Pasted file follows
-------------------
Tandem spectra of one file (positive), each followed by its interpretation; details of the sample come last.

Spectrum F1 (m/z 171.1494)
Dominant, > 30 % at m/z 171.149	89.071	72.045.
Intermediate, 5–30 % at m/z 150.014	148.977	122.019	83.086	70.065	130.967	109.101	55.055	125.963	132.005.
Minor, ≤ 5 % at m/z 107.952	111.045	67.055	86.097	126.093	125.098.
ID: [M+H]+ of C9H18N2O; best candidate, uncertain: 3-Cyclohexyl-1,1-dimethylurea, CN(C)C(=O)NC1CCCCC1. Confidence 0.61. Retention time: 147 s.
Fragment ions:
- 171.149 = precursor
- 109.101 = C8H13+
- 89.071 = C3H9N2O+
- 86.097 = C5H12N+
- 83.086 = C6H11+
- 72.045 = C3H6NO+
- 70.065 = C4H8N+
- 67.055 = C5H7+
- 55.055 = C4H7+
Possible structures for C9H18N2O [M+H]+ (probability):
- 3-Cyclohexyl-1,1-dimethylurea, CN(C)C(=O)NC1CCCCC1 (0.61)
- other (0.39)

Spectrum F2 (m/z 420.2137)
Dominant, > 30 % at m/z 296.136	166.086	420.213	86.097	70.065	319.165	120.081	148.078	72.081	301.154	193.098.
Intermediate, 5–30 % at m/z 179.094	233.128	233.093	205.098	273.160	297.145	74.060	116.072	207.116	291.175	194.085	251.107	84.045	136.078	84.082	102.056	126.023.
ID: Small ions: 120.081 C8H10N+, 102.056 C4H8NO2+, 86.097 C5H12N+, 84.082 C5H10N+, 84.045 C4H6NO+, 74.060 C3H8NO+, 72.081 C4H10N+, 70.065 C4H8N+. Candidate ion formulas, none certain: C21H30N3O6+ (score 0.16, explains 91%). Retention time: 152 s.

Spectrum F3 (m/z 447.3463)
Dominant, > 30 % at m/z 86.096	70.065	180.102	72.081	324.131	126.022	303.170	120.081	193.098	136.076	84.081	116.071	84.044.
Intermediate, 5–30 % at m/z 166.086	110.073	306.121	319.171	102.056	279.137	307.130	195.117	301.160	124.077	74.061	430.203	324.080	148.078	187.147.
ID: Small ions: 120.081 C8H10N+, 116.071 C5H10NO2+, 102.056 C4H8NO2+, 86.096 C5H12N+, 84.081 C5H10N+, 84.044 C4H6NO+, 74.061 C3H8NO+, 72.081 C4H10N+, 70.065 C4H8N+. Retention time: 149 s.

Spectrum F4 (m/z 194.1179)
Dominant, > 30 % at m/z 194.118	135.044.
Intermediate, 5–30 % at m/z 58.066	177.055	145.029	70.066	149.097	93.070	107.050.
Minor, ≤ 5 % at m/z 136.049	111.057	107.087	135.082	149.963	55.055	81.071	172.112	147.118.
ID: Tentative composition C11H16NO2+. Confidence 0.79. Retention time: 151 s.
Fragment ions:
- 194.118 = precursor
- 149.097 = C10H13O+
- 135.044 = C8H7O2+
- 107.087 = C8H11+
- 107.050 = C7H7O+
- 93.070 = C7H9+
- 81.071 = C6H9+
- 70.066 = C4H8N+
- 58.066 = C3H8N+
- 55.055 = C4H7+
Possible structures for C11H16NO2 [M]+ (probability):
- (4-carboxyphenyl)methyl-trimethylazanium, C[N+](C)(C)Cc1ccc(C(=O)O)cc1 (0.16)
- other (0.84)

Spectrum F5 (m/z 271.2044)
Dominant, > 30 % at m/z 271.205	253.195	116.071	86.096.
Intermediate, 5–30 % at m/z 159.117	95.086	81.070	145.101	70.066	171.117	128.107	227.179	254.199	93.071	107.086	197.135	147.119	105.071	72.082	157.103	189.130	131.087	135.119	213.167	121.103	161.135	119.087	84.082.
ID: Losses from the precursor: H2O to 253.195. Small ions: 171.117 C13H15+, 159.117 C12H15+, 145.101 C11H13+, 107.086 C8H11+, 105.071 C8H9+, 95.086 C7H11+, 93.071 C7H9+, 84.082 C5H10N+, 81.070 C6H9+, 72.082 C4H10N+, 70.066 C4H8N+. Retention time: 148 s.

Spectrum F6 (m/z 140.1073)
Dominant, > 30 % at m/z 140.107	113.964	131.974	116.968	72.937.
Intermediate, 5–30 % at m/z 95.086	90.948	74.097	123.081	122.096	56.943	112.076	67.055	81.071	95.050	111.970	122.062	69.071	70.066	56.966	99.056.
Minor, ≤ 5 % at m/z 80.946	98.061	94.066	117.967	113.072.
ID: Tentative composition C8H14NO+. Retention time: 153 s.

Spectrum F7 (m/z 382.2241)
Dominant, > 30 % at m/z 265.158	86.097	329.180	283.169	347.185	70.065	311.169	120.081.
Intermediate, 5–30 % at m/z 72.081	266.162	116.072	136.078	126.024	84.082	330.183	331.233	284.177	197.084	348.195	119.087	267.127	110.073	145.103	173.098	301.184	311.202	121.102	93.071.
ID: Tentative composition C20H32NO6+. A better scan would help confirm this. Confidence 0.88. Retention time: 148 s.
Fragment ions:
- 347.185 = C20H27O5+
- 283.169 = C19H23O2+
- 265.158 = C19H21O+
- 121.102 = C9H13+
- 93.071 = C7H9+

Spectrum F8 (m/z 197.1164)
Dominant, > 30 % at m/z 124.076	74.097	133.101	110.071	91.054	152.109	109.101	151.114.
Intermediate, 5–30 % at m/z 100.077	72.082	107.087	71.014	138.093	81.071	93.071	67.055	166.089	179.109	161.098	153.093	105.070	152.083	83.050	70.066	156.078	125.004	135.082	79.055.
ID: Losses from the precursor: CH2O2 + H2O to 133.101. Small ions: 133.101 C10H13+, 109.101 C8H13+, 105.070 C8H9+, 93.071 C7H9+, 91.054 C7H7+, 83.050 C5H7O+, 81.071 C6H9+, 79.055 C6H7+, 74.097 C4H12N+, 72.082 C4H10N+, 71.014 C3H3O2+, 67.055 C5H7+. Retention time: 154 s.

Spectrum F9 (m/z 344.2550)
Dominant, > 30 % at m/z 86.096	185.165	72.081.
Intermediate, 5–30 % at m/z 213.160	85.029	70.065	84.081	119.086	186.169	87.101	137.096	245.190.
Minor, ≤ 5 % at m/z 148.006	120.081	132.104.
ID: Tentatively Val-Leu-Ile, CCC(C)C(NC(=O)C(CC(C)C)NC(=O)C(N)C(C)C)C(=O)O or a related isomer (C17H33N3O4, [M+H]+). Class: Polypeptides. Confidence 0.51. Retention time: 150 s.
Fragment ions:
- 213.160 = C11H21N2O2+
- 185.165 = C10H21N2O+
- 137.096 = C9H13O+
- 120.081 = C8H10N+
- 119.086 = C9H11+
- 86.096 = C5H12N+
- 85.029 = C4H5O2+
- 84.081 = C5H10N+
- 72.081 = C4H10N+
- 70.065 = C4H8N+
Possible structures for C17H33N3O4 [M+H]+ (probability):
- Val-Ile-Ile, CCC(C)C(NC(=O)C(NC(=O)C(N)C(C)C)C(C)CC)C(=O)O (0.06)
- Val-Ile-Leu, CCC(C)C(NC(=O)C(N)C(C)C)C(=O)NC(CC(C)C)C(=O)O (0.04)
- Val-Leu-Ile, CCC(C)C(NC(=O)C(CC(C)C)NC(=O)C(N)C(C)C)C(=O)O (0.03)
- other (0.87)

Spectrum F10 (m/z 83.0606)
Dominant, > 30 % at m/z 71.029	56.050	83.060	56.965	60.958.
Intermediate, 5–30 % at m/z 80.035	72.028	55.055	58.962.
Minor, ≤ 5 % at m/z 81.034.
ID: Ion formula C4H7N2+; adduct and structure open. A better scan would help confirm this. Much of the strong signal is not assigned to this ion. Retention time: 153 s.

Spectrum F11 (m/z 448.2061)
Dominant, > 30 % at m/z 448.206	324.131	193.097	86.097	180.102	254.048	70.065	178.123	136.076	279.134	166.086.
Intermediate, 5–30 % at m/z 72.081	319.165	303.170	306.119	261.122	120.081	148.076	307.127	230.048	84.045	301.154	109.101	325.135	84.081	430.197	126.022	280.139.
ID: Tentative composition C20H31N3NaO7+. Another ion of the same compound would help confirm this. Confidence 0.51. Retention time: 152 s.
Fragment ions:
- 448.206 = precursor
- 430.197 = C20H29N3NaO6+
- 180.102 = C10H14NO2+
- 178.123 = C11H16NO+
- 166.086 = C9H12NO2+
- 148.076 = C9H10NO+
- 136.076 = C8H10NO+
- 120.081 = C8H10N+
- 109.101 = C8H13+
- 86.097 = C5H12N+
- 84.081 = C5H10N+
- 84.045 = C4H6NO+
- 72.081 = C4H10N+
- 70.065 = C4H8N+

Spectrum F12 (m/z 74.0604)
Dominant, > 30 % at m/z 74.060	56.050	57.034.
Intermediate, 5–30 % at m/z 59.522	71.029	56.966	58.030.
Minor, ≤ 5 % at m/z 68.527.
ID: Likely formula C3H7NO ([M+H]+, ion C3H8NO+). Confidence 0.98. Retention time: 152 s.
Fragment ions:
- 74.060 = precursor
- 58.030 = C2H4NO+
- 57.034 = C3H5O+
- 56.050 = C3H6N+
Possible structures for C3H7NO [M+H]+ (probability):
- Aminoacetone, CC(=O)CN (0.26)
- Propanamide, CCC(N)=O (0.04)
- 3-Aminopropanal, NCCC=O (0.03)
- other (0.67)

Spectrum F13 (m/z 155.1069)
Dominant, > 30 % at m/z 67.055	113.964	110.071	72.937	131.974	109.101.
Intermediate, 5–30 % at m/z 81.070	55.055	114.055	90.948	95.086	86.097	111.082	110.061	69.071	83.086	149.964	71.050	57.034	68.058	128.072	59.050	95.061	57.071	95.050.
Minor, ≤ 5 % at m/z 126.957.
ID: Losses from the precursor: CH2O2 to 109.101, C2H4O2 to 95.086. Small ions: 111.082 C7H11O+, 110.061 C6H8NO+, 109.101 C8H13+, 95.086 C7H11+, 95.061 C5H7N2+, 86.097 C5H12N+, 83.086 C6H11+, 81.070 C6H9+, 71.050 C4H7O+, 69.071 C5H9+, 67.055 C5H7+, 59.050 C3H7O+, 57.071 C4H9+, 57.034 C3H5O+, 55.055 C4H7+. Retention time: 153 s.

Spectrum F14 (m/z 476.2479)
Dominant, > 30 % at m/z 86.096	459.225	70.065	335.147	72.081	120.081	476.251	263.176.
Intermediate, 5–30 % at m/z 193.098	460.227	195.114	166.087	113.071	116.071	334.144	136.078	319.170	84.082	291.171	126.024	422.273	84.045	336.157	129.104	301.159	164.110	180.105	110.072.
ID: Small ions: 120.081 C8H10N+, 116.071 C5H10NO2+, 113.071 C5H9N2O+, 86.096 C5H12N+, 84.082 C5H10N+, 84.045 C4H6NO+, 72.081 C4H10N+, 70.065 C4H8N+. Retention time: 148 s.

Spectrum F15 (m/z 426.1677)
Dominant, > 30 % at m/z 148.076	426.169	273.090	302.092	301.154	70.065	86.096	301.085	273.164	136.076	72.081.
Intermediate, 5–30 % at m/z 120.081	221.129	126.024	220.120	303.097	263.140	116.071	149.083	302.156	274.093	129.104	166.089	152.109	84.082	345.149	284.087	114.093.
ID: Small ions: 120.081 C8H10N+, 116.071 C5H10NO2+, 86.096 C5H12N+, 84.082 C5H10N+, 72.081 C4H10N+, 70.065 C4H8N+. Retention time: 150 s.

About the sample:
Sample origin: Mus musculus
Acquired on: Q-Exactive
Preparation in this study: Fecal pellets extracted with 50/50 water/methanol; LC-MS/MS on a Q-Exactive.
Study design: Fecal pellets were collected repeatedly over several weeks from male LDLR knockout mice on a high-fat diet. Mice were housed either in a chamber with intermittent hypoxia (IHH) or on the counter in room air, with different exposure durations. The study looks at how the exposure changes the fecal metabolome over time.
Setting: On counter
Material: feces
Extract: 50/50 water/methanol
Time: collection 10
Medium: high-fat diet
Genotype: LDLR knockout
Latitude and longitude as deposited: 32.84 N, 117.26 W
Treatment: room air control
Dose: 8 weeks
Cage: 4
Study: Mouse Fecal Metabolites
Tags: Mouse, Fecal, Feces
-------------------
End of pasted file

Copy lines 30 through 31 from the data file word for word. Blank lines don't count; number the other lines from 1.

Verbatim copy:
Intermediate, 5–30 % at m/z 58.066	177.055	145.029	70.066	149.097	93.070	107.050.
Minor, ≤ 5 % at m/z 136.049	111.057	107.087	135.082	149.963	55.055	81.071	172.112	147.118.